The Southwest Wine Center, owned and operated by Yavapai College in Clarksdale, has in just 10 years grown from a 1-acre field to a 13-acre productive vineyard that offers students hands-on educational experiences in all aspects of the winemaking business.
That growth has positioned the wine center as a premier fully functioning and profitable business within the college. Growth has been so dramatically successful that the college administration has authorized program expansion.
During 2020, the center has produced 2,400 gallons of wine — 1,000 cases of quality and award-winning wine in 13 different varieties and 27 distinct styles.
That resulted in $175,000 in wine sales revenue for the college. Those funds are used to support and expand the program.
Michael Pierce, director of viticulture and enology at the college since 2014, said not only has wine acreage and production facilities grown, so have enrollments. When the Southwest Wine Center first started, just a few students enrolled.
“They had no idea what the future could be in the wine industry in this area. Now, we have more than 100 students enrolled in all phases of viticulture and enology. Some students seek just certificates. Others seek associate degrees, which require at least 63 credit hours.”
The age for those enrolled this fall does not parallel that of more traditional students. Instead, Pierce said the average age is 48.5. Students are involved in all phases of the wine industry. Many have become vineyard managers, winemakers, tasting-room associates, wholesale distributors and marketers. Some have even started their own wine businesses, Pierce said.
Expansion a Natural Consequence
Because enrollment growth and interest in the program has been so intense, Yavapai College President Lisa Rhine, the governing board and the administrative staff have given the go-ahead to add a second fermentation track in brewing technology in the near future.
Rhine said, “The viticulture and enology programs at SWC on the Verde Valley campus are two of our signature programs. To be able to provide such unique programs to our community that has embraced the wine industry is outstanding.”
Presently, 10 part-time and two full-time employees work at the wine center. More likely will be hired.
Before joining the staff at Yavapai College, Pierce and his father earned degrees from the Washington State University viticulture and enology program. Pierce’s family currently operates a vineyard in southern Arizona, and he remains partially involved in that business.
Pierce said the wine industry throughout the Verde Valley is thriving and gaining both national and international recognition. He said the Southwest Wine Center vineyard, positioned as it is on the north foothills of Mingus Mountain, is perfect for the wine industry.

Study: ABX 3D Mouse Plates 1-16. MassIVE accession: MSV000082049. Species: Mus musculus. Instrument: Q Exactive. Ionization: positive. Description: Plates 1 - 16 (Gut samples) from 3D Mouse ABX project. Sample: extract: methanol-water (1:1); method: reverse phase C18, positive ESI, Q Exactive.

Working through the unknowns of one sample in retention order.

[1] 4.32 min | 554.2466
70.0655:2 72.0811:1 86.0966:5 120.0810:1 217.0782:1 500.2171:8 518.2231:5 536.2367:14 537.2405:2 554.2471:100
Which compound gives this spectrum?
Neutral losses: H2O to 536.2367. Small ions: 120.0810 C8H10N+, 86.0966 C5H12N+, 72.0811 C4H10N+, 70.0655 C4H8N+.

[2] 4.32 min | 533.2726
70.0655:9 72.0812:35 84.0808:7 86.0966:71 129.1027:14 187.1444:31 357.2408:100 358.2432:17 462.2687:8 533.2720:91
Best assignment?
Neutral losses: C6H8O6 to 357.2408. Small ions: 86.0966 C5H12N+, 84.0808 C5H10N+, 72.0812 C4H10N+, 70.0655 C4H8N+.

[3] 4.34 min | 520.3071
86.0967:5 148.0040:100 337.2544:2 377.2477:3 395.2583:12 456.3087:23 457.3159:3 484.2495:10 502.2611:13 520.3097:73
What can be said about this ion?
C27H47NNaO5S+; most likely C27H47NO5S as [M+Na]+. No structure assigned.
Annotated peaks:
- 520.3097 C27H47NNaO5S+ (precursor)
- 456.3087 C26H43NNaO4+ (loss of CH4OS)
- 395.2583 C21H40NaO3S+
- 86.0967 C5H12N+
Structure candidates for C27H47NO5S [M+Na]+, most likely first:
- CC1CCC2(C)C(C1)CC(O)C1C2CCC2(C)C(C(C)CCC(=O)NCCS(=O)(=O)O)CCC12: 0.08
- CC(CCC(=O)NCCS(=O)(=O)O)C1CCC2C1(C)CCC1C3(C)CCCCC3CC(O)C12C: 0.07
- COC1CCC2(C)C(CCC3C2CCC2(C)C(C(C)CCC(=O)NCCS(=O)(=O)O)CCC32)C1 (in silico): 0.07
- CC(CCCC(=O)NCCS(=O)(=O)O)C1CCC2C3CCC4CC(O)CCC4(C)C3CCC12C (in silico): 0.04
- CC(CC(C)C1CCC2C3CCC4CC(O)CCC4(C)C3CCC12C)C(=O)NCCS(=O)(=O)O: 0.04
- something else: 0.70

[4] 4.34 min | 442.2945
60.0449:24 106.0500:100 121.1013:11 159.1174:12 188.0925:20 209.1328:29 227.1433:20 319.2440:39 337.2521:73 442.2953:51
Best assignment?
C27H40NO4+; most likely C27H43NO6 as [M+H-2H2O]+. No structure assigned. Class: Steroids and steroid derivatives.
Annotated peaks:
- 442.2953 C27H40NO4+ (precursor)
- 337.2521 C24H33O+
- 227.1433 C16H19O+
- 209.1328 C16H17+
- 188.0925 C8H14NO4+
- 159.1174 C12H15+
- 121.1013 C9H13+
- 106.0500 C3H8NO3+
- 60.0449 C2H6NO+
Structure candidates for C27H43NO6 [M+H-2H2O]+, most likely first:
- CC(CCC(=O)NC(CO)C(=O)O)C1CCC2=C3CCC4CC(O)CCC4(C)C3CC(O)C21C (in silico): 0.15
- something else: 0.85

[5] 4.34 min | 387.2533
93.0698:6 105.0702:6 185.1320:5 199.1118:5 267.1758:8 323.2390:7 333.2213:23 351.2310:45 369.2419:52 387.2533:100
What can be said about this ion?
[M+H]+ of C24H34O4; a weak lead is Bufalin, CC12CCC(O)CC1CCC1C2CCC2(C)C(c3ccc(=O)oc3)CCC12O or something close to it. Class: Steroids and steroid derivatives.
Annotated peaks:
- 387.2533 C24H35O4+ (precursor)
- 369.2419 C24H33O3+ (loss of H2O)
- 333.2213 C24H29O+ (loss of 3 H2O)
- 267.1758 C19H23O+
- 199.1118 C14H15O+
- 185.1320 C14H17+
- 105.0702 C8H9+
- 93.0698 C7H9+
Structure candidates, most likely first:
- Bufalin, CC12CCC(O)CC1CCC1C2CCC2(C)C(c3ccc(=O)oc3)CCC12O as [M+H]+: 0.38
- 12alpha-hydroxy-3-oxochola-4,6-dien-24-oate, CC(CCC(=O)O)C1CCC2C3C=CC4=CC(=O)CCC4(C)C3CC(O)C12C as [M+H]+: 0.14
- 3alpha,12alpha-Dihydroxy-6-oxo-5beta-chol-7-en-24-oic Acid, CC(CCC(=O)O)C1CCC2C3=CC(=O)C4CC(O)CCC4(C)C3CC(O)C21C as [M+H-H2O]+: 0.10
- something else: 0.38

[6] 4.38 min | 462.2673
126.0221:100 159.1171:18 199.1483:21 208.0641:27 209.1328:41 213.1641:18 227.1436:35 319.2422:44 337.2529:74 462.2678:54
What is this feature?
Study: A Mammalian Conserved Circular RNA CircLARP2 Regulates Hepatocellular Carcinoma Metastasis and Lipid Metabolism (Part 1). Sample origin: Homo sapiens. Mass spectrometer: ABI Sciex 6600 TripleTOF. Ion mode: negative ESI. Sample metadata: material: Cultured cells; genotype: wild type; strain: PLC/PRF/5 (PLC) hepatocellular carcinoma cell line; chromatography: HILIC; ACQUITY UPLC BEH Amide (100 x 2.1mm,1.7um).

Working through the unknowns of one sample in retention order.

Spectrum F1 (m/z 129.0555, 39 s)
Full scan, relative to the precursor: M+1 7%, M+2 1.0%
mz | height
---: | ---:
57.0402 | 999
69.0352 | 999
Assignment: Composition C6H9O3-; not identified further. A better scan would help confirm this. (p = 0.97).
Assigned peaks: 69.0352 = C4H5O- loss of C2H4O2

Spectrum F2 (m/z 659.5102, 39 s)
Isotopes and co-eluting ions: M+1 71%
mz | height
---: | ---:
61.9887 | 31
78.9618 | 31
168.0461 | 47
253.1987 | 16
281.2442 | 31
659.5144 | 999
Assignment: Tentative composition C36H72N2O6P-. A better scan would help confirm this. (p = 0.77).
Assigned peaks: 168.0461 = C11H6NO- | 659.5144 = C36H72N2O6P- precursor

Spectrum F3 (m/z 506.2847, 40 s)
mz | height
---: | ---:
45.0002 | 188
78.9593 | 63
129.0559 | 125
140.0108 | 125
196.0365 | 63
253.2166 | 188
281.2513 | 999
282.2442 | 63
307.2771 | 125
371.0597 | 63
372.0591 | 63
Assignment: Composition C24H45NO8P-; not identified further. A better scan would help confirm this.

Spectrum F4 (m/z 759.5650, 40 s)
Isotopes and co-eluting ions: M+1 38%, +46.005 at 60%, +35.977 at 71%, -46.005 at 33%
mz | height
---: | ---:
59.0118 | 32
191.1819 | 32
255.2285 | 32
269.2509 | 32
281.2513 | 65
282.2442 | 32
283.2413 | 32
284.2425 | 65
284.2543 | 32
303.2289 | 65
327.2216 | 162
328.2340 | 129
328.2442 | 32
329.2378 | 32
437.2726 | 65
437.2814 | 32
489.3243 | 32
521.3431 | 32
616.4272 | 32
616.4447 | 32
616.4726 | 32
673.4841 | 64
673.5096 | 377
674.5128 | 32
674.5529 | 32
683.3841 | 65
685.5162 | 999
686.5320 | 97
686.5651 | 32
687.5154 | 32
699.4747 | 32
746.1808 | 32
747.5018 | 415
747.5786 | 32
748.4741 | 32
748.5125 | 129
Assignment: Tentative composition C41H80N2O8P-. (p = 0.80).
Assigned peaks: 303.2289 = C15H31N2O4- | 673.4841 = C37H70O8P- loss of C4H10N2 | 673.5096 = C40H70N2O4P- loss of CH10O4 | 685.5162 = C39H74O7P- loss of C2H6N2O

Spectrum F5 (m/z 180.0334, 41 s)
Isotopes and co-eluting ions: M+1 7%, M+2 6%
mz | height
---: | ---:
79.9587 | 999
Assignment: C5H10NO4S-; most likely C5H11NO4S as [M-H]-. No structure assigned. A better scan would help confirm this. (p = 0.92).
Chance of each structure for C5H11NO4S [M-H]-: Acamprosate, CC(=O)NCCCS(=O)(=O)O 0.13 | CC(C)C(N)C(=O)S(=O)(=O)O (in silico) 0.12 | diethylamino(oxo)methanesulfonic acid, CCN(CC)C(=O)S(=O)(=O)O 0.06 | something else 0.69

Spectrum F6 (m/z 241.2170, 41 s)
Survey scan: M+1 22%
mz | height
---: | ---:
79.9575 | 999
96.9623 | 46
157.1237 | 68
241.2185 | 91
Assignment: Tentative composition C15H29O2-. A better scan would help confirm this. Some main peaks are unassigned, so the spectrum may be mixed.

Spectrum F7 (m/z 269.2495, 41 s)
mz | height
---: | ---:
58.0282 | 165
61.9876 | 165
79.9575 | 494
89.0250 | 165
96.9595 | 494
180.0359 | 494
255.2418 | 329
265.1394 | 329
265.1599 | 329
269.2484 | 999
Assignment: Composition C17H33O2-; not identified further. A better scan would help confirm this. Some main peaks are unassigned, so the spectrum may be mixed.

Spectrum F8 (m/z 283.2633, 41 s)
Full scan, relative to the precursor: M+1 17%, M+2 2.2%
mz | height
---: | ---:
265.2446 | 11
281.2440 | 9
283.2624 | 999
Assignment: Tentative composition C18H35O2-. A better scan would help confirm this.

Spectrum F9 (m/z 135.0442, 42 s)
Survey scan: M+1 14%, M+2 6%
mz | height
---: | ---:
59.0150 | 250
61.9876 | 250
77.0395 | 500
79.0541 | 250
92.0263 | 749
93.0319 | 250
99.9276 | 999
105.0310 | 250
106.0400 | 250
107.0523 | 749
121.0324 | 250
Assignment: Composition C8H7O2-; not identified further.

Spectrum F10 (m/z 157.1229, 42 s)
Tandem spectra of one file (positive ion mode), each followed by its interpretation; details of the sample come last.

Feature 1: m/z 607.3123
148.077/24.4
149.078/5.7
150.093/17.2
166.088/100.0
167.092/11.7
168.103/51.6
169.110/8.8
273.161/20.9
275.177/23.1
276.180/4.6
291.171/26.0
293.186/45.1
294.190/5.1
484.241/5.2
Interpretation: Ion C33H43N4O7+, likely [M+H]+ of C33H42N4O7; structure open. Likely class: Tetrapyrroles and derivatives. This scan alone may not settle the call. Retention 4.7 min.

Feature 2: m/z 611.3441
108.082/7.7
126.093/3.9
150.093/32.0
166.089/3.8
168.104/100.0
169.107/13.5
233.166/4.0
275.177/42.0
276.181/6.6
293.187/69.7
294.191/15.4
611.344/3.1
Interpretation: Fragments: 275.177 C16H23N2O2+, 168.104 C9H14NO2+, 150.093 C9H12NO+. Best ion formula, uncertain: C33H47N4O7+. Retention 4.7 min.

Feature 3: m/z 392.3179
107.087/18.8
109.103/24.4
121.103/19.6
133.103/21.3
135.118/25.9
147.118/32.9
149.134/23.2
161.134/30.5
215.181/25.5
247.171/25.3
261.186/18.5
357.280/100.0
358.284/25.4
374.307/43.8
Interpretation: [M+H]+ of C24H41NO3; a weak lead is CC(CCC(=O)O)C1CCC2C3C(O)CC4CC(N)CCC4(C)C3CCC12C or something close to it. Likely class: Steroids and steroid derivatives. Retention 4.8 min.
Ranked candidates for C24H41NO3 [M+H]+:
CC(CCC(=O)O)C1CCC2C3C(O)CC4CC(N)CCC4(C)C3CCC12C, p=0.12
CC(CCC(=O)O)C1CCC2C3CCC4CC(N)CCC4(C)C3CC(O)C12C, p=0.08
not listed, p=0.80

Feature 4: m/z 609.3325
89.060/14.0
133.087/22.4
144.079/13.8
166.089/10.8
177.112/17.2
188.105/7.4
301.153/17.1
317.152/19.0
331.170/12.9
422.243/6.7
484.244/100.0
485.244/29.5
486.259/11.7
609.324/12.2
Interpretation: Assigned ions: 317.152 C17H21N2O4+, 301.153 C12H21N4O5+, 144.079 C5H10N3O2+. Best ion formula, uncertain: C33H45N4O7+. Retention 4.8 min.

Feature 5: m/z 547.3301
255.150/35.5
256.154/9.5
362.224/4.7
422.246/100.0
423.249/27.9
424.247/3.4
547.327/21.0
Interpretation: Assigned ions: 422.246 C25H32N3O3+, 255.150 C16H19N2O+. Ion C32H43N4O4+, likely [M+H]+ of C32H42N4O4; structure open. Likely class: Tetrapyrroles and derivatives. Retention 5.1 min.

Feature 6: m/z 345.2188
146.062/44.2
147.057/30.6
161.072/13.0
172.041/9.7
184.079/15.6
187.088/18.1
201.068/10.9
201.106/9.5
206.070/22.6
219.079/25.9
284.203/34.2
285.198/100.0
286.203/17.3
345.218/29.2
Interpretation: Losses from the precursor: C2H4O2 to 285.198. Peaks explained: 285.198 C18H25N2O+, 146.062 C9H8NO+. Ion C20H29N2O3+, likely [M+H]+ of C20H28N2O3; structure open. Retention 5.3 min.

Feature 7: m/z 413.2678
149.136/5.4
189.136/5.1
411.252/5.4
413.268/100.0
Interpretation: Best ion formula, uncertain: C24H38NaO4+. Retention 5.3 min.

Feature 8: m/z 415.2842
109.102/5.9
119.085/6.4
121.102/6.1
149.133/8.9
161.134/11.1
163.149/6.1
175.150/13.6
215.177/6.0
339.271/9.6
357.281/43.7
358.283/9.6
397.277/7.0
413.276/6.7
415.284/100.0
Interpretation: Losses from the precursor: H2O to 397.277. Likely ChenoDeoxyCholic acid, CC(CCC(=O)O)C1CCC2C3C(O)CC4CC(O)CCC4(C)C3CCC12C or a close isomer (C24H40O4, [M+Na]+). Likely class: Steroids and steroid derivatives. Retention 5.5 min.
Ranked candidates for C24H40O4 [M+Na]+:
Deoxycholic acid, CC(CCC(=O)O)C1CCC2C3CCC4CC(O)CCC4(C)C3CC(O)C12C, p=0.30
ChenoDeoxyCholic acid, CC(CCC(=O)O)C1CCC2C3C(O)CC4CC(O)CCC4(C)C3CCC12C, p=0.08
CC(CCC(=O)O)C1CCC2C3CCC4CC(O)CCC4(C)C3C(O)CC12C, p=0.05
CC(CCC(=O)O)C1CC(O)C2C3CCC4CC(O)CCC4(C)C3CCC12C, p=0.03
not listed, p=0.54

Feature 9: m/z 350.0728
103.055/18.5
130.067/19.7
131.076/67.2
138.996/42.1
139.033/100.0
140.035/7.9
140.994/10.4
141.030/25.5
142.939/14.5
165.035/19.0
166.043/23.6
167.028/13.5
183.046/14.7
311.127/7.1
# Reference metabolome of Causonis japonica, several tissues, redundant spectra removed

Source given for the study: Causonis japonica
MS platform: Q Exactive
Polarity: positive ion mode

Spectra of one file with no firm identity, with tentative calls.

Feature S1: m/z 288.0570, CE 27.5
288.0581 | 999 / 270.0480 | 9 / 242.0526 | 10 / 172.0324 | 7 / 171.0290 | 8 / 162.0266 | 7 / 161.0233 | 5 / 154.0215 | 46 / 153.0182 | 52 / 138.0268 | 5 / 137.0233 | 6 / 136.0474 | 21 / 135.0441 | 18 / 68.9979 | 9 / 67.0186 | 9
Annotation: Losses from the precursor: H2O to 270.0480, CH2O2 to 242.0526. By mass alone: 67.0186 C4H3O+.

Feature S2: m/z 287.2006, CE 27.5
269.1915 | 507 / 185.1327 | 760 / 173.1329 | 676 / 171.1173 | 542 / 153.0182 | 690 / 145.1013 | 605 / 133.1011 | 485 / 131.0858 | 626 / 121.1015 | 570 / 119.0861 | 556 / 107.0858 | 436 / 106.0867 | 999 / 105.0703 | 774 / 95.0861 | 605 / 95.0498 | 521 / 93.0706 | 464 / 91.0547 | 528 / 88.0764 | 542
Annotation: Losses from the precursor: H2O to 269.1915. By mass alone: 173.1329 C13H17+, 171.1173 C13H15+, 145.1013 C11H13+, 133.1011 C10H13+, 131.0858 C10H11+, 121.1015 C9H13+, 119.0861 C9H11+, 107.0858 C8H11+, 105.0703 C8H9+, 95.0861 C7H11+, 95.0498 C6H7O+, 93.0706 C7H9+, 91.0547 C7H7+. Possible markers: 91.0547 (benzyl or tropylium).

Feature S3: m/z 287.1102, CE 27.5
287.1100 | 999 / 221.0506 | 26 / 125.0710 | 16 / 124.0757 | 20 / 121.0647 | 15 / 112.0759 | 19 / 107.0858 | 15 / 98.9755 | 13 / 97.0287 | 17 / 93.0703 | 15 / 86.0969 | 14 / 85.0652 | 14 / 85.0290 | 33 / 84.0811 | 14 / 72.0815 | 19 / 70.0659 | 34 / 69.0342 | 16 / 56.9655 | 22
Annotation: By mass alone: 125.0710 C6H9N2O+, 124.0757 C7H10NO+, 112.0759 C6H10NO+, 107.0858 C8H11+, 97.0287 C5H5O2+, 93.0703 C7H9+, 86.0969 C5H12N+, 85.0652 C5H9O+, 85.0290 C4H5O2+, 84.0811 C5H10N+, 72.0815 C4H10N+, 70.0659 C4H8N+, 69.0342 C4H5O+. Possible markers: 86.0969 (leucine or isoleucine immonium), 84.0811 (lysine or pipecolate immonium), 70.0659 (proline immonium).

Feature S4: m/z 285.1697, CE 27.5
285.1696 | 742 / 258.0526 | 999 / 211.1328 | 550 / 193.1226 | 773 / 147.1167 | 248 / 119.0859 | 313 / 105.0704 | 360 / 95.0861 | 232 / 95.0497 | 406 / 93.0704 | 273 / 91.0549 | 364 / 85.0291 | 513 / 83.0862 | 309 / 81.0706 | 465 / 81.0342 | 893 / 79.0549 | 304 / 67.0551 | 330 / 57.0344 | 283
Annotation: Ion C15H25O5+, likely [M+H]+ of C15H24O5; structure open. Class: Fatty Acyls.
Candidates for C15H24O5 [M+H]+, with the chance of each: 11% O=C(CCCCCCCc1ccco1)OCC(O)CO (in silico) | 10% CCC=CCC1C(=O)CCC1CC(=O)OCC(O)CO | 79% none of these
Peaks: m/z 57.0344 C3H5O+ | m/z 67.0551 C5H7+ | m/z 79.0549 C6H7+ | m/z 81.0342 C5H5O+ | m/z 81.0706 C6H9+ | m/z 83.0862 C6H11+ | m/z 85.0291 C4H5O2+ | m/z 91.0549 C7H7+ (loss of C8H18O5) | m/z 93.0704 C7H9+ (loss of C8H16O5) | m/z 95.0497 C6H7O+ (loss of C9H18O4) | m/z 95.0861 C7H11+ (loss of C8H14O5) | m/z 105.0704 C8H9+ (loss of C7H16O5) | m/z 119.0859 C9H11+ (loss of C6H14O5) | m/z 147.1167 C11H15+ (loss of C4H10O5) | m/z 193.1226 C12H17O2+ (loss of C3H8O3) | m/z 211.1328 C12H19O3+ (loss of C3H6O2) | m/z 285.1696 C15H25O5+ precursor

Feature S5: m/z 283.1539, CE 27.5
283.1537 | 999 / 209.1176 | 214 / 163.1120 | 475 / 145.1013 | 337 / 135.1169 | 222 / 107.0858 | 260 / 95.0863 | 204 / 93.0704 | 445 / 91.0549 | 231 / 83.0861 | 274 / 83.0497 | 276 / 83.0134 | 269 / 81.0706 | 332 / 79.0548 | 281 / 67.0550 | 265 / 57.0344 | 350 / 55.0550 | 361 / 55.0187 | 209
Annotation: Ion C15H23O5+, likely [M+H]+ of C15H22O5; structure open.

The land altitude — some 3,000 undulating feet — and year-round weather conditions and fertile soil are ideal to grow grapes, he said, and he anticipates major expansion of the industry.
Recently, the college received two major grants to support the program. One was from the National Science Foundation to help buy equipment and the other from the Arizona Department of Agriculture. They will be used for an analytical study of wine grapes and what is required for soil, water, climate, and other agrarian factors.
“I’m especially gratified that Arizona and, in fact, the western region of the nation, has finally discovered us,” Pierce said He emphasized the larger Verde Valley community has cooperated in helping plant vines and pick grapes. He praised financial contributions from residents and the wine industry that supported program growth.
Pierce said the area has become a destination for thousands of people who come to Verde Valley and Red Rock country. They help create visibility and appreciation for the many wineries in the area, he said.
The Southwest Wine Center started with the donation of 1 acre from Merkin Vineyards a bit over a decade ago, Pierce said. He praised The Verde Valley Wine Consortium and Tom Schumacher for initiating the concept from the beginning.
Dr. Tina Redd, Verde Valley YC campus dean, talked about the differences between wine from Arizona and wine from the Willamette Valley area of Oregon. Redd, who lived in the Northwest, described wine from that region as “soft, calm, mellow.” In contrast, she said Verde Valley wine is “bright, crisp, spicier.”
Pierce said the growing season in the Verde Valley is shorter in Arizona than in Oregon and Washington. However, not as much sunlight bastes the Pacific Northwest, he said.
Several wines created at the Southwest Wine Center have won state and regional accolades for excellence. This year, students created a barbera in a tawny port style. Two years earlier, they developed some distinctive port styles such as tempranillo, petite sirah, and a fortified malvasia blanca. A Sept. 2 article in The Arizona Republic cited Pierce and his students for creating a distinctive port.
The center, at 601 Black Hills Drive, Clarkdale, is a fully accredited and licensed facility. The Tasting Room offers options from many of the award-winning crafted wines. It is open Thursdays to Sundays from noon to 6 p.m., reservation only. More information is available at www.southwestwinecenter.com